Condoleezza Rice is a top Poker player, especially when facing Israelis who are unfamiliar with the Washington ropes, and are therefore easily intimidated by the Secretary of State.
The assumption that Israel cannot afford to defy the US is divorced from reality. Such an assumption reflects miscomprehension of 1948-1992 precedents, of the wider context of US-Israel relations, of the special role played by the Jewish State in the US Judeo-Christian culture, of the impact by recent global circumstances on US empathy toward Israel, of the US state-of-mind, of the foundations of US democracy and of the declining fortunes of a second term president.
In 1948/49, the Department of State, Pentagon and the CIA pressured Ben Gurion to refrain from declaration of independence and accept a UN Trusteeship, to internationalize Jerusalem, to allow the return of – and compensate – Palestinian refugees and to end the “occupation” of the Negev. The ruthless pressure was accompanied by a military embargo and a threat of economic embargo. Ben Gurion defied the pressure, in spite of the meager resources at his disposal. In 1967, Eshkol launched a preemptive strike against belligerent Egypt, in defiance of a French military embargo (then, Israel’s key arms supplier!) and pressure by LBJ. In 1981, Begin bombed the Iraqi nuclear reactor, despite a US threat of military embargo reinforcing international and domestic opposition. The three statesmen withstood pressure, launched unilateral military operations, were victimized by short-term sanctions and criticism, but produced dramatic long-term strategic gains for Israel and for the US.
The three statesmen realized that US-Israel relations did not evolve around the Arab-Israeli conflict, but around the larger scope of joint interests and mutual regional and global threats. Thus, strategic memoranda of understanding were concluded between the US and Israel in 1983 and 1988, despite (or because…) the coarse rejection – by Israel – of the “Reagan Plan”, and in spite of the 1982 war in Lebanon and the 1987 eruption of the first Intifadah. The memoranda were concluded due to Israel’s unique contribution to the US efforts against international terrorism, the USSR and ballistic missiles.
The special strategic ties between the US and Israel are embedded in a foundation of shared Judeo-Christian values, which have prevented a rupture following frequent tensions between the two countries. The 17th century puritan settlers were students of the Old Testament and appreciated Hebrew. The Founding Fathers considered the values of Moses, Joshua and Samuel an inspiration for the Constitution and a basis for political and social relationships. The sculptures of Moses feature prominently in the US Supreme Court and the House of Representatives. A replica of the Tablets is set on the lawn of the Texas Legislature, and hundreds of locations in the US bear biblical names. Most Americans consider the Jewish State as a prime domestic value, rather than a foreign issue.
The potential support of the Jewish State has been enhanced since 9/11, as a result of the daily reporting of US GIs killed by Arab/Muslim terrorists, the July 2005 terror blitz in London, the recent Muslim riots in France and the ongoing campaign of Islamic terrorism from the Philippines through Bali, India, Spain and Mauritania. Never has the image of Arabs/Muslims been so low, and never has Israel benefited from such a high potential of support.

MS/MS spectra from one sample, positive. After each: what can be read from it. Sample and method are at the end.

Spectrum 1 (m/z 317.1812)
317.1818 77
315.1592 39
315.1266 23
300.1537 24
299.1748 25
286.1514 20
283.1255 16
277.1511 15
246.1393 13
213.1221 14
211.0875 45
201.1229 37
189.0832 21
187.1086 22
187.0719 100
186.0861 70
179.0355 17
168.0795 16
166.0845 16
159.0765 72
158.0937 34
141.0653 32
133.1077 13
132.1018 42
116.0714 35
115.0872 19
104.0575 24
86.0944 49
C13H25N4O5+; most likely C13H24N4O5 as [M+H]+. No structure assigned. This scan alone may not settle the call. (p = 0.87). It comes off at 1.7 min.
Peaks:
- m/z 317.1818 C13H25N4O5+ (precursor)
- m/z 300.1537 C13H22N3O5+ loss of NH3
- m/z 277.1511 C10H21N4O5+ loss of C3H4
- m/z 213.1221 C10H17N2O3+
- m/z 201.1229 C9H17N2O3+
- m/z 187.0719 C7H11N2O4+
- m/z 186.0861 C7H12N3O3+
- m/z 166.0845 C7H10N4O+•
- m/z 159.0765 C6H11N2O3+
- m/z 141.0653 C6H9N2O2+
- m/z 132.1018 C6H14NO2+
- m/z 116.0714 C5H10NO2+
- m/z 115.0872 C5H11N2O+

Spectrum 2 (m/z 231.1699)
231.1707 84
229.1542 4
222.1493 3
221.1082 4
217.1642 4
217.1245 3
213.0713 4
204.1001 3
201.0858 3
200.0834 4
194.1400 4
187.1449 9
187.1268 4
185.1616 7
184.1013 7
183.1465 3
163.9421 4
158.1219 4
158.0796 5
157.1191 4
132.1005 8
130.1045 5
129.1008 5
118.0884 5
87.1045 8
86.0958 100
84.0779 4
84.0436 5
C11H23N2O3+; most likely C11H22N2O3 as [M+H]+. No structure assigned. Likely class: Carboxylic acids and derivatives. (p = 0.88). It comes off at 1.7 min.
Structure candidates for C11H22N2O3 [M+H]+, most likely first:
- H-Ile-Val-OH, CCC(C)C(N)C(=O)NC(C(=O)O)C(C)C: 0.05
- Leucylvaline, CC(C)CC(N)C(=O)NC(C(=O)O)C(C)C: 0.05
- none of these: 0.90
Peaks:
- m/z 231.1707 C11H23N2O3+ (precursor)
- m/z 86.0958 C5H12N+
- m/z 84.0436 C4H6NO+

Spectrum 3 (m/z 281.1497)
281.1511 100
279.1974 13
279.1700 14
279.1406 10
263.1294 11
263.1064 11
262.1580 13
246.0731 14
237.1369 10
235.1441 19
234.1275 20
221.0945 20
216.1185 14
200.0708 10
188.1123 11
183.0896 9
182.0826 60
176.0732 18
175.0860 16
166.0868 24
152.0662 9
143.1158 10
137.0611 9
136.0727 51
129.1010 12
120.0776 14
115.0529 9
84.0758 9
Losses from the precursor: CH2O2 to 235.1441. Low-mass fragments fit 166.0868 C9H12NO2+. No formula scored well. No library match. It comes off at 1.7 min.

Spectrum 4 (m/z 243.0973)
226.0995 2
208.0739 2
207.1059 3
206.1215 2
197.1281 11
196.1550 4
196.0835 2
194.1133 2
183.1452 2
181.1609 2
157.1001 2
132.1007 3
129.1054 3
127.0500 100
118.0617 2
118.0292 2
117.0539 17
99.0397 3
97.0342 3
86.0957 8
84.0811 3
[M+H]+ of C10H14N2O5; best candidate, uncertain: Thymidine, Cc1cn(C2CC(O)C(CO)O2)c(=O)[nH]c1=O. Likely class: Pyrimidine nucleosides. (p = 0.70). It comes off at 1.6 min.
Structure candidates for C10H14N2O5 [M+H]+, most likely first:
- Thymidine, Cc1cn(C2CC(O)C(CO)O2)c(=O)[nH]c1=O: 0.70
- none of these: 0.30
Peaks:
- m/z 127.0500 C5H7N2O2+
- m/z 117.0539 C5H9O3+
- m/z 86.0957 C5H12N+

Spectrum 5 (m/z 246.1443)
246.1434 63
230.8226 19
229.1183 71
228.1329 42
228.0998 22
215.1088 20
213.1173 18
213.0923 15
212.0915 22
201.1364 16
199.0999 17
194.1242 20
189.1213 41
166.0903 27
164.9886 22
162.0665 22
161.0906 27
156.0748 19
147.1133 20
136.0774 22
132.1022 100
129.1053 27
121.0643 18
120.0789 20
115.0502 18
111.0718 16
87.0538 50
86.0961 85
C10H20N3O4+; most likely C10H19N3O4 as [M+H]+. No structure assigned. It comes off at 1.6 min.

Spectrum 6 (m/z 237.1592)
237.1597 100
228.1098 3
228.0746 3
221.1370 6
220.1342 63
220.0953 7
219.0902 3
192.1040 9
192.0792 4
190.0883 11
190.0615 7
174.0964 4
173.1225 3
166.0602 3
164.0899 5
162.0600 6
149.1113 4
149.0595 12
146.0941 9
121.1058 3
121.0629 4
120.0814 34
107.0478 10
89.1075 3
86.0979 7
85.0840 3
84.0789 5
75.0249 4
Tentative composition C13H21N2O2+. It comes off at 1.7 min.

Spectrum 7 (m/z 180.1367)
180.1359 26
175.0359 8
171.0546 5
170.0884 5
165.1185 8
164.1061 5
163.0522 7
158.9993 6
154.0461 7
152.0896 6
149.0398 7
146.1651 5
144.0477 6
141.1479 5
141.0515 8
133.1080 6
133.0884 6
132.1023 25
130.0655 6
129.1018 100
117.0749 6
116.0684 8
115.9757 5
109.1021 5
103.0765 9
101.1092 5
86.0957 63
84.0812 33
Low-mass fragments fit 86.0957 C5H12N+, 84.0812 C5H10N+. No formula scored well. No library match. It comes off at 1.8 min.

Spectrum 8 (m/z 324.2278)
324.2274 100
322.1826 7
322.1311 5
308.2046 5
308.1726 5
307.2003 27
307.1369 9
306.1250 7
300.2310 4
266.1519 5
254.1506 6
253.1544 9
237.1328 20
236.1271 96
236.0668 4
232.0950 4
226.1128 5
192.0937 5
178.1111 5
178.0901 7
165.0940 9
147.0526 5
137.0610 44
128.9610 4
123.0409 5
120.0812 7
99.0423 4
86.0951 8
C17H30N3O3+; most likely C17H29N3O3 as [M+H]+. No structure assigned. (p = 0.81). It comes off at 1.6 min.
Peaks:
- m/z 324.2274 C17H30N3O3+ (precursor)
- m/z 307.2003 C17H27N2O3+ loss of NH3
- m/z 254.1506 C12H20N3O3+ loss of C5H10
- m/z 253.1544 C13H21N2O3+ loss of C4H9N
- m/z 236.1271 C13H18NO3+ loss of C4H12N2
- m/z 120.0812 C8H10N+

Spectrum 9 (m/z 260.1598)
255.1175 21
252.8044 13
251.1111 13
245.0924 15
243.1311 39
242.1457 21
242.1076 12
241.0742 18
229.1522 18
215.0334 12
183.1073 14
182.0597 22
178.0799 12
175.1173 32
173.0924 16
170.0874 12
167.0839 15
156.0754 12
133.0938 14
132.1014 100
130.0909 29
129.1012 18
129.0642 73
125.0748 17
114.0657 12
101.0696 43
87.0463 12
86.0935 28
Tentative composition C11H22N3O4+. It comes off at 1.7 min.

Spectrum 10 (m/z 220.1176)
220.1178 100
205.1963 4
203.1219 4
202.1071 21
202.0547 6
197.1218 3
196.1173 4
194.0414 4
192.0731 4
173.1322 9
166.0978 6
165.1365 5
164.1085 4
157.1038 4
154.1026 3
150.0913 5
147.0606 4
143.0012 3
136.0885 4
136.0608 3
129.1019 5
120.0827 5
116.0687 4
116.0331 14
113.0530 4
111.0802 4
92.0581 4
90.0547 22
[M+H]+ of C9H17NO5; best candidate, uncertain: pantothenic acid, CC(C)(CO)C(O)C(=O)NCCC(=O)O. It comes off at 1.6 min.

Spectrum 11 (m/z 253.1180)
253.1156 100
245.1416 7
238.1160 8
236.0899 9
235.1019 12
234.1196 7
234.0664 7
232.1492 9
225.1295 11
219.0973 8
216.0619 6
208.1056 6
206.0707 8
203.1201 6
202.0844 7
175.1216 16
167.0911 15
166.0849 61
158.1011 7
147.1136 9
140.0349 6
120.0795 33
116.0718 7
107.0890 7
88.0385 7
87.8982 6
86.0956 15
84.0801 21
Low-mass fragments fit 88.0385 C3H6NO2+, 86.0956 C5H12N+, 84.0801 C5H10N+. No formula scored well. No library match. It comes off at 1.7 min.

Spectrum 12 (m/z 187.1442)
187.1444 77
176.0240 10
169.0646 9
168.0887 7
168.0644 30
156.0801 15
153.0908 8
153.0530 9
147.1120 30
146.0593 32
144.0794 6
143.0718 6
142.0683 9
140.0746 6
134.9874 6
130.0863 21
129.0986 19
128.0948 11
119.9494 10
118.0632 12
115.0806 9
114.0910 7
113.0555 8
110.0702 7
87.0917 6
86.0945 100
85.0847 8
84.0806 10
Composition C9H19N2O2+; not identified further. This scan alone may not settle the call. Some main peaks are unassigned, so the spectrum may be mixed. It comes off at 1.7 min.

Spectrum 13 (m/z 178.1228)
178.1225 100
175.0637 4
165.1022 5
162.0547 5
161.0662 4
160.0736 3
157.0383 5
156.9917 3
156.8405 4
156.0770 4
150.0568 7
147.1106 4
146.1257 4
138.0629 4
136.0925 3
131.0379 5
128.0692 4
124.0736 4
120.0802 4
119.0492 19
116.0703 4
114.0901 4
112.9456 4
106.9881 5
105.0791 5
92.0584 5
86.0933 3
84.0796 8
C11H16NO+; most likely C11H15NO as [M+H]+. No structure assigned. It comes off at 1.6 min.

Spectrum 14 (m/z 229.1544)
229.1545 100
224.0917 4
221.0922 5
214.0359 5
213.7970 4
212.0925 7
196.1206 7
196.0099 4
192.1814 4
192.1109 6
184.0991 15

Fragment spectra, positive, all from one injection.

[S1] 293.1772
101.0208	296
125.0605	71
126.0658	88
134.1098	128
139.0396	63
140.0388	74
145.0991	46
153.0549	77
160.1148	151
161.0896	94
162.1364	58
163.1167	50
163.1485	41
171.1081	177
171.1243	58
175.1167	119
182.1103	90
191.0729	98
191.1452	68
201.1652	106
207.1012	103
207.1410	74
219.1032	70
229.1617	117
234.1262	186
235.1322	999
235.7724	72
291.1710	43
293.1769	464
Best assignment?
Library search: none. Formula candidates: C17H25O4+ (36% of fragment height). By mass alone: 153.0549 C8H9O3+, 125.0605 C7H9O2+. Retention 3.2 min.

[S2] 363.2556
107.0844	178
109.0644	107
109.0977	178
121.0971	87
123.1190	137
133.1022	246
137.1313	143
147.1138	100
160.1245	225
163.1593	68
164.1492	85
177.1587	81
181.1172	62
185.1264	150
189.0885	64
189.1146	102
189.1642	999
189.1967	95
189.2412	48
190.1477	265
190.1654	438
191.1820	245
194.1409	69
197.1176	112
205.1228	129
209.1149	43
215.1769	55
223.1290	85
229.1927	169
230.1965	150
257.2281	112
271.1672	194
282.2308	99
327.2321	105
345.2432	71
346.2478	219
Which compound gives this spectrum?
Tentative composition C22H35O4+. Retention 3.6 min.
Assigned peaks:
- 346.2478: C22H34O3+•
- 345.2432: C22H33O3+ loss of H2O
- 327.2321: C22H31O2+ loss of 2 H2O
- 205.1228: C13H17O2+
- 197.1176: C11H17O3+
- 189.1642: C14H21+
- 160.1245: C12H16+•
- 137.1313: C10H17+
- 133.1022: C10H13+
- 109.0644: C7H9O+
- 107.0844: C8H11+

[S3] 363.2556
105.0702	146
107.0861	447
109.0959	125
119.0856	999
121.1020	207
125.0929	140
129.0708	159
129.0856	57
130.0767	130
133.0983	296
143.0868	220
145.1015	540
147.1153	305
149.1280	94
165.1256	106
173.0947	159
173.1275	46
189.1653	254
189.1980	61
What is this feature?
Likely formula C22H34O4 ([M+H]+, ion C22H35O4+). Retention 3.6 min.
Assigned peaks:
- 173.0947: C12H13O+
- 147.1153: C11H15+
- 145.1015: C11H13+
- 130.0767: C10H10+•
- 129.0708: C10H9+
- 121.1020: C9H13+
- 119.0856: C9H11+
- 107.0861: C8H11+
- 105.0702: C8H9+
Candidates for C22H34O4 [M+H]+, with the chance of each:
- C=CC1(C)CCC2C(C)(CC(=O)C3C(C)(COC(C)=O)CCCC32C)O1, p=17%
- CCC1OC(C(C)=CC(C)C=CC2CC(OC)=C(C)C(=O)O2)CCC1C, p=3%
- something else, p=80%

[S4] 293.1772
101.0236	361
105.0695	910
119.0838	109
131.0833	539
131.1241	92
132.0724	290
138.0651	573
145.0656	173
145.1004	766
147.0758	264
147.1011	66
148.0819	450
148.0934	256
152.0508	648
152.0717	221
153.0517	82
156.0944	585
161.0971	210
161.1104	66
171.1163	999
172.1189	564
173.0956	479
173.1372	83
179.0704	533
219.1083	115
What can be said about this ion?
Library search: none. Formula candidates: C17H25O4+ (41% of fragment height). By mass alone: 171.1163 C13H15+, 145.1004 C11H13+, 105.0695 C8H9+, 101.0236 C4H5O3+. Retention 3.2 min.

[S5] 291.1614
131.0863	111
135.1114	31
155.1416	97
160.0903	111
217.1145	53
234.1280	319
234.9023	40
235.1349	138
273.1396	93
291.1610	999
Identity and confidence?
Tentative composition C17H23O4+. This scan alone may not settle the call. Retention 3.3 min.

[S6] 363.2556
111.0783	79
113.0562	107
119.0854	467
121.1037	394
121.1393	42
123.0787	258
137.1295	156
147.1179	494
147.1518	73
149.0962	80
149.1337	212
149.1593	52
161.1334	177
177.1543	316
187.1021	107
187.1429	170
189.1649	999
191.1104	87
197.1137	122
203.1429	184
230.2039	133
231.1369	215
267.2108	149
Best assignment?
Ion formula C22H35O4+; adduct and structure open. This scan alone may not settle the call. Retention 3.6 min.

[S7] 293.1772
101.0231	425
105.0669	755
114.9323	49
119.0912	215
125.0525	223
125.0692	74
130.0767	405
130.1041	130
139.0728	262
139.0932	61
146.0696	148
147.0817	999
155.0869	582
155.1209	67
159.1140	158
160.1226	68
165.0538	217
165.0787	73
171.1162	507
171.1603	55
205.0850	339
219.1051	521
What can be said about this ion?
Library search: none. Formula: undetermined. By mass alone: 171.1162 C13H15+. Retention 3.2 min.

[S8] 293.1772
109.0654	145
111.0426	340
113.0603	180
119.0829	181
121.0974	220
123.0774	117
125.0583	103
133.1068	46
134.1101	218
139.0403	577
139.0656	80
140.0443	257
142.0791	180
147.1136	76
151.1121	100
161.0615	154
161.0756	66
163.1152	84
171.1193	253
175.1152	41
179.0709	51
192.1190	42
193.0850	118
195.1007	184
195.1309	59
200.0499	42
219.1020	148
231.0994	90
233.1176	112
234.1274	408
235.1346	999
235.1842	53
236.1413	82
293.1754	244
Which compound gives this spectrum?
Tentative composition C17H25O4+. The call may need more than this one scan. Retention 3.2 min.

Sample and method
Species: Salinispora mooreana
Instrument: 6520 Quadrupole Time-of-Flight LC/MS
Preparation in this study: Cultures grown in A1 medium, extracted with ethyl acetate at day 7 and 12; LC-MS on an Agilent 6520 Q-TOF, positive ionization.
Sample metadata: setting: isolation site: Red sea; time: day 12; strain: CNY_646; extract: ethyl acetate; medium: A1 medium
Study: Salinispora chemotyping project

However, the US state-of-mind respects winners with gumption, who defy the odds and stick to principles and values. The US state-of-mind offers sympathy – but little respect – to those who are afflicted by weariness and battle fatigue. Therefore, most Americans loved Reagan. And, therefore, the US upgraded its attitude toward the Jewish State from sympathy to strategic appreciation/respect as a result of the 1948 and 1967 wars, the 1976 “Operation Jonathan/Entebbe”, the 1981 bombing of Iraq’s nuclear reactor and the 1982 decimation of the Soviet ground-to-air missiles in eastern Lebanon.
The state-of-mind of the US public and its representatives on Capitol Hill is different than the state-of-mind of the Department of State. The latter functions – just like any arm of the Administration – under the supervision of Congress, which has been a bastion of support for enhanced US-Israel connection, empowered with the “Power of the Purse” and with a stature equal to the Executive. Also, as the approval rating of presidents decline (which has afflicted second termers) so rises the assertiveness of the Legislature.
Until 1992, all Israeli prime ministers (from Ben Gurion to Shamir) considered Congress as a major platform for the upgrading of US-Israel strategic ties and for the neutralization of Department of State obstructionism. However, since 1992 all Israeli prime ministers have relegated Congress to the role of a “second team”. Until 1992 all Israeli prime ministers were aware that succumbing to pressure by staunch critics in the Administration would pull the rug from under the feet of steadfast supporters in the US. Therefore, they have, usually, resisted pressure, and have consequently enhanced the bilateral strategic ties. However, since 1992, all Israeli prime ministers have adopted the policy of Israel’s critics in Washington, and as a result have become role model for concessions and submission to pressure.